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Freddy Got Fingered Reviews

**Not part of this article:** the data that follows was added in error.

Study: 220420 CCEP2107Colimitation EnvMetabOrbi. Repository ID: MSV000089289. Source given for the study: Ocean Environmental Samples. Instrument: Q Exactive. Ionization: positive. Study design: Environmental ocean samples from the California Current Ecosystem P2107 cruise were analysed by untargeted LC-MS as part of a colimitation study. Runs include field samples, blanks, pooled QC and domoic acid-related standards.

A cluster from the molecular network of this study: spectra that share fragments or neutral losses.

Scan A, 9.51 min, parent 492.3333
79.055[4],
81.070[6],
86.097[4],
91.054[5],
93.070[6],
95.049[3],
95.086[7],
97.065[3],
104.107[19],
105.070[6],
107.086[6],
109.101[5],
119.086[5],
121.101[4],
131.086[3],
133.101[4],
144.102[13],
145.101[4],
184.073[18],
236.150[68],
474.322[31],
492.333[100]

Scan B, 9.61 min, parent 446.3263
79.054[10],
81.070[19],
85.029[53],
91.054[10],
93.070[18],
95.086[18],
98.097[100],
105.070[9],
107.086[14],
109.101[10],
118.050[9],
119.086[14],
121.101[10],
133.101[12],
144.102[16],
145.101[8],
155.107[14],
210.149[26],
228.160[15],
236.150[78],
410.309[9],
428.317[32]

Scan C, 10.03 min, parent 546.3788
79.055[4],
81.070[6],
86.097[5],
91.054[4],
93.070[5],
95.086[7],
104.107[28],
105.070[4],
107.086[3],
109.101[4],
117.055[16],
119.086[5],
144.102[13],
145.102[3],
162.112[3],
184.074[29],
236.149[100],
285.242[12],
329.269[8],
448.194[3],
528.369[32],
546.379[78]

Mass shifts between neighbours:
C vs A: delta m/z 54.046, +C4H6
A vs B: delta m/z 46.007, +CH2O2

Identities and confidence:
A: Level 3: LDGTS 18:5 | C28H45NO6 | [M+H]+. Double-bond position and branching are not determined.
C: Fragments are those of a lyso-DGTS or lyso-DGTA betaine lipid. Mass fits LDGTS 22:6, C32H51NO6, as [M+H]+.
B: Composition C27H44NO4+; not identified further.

Unlike SNATCH, whose vulgar title didn't really mean what you thought, this putative comedy's title does. Ugh. How you respond to this film by MTV irritant/auteur Tom Green is, to put it politely, a matter of taste. This assumes, of course, that the word "taste" can be used accurately to describe anything connected with Green. In any event, a pre-release screening seemed to be populated by two demographics: People who laughed uproariously every time Green fondled the penis of a large animal, and people who headed for the theater doors with a speed usually associated with pursuit by the Hounds of Hell. On another level, though, the film is positively inspirational. If you've ever wondered whether you could write and direct a big-budget feature film that could be deemed worthy of release by a major studio, one viewing of this exercise in willful stupidity will be a world-class confidence builder. Amazingly enough, there is a plot; it involves an aspiring cartoonist named Gord Brody (Green) laboring mightily to convince his blustering father (Rip Torn) that he's not the slacker moron everyone — including the audience — quite correctly assumes him to be. The obligatory subplots include one involving Gord's handicapped girlfriend, Betty (Marisa Coughlan), a rocket scientist (really!) obsessed with fellating her unrealistically unwilling swain, and another that revolves around Gord's younger brother, the titular Freddy (AMERICAN PIE's Eddie Kaye Thomas) and false charges of sexual abuse (this is where the fingering part comes in). Really now, could anything be more hilarious? To be fair, this is hardly the worst gross-out comedy ever made; it's nowhere as misogynistic as, say, TOMCATS, and in the end, it probably won't leave you in a state of utter nihilistic despair. But it's hard to ignore the strain of gratuitous cruelty that runs through it (a running gag features a little kid getting the crap whacked out of him) and Green deserves demerits for restaging the classic Buster Keaton falling house gag without its visual punchline (you don't see Green standing, unhurt, amidst the rubble). Hey — maybe he isn't just pretending to be dumb.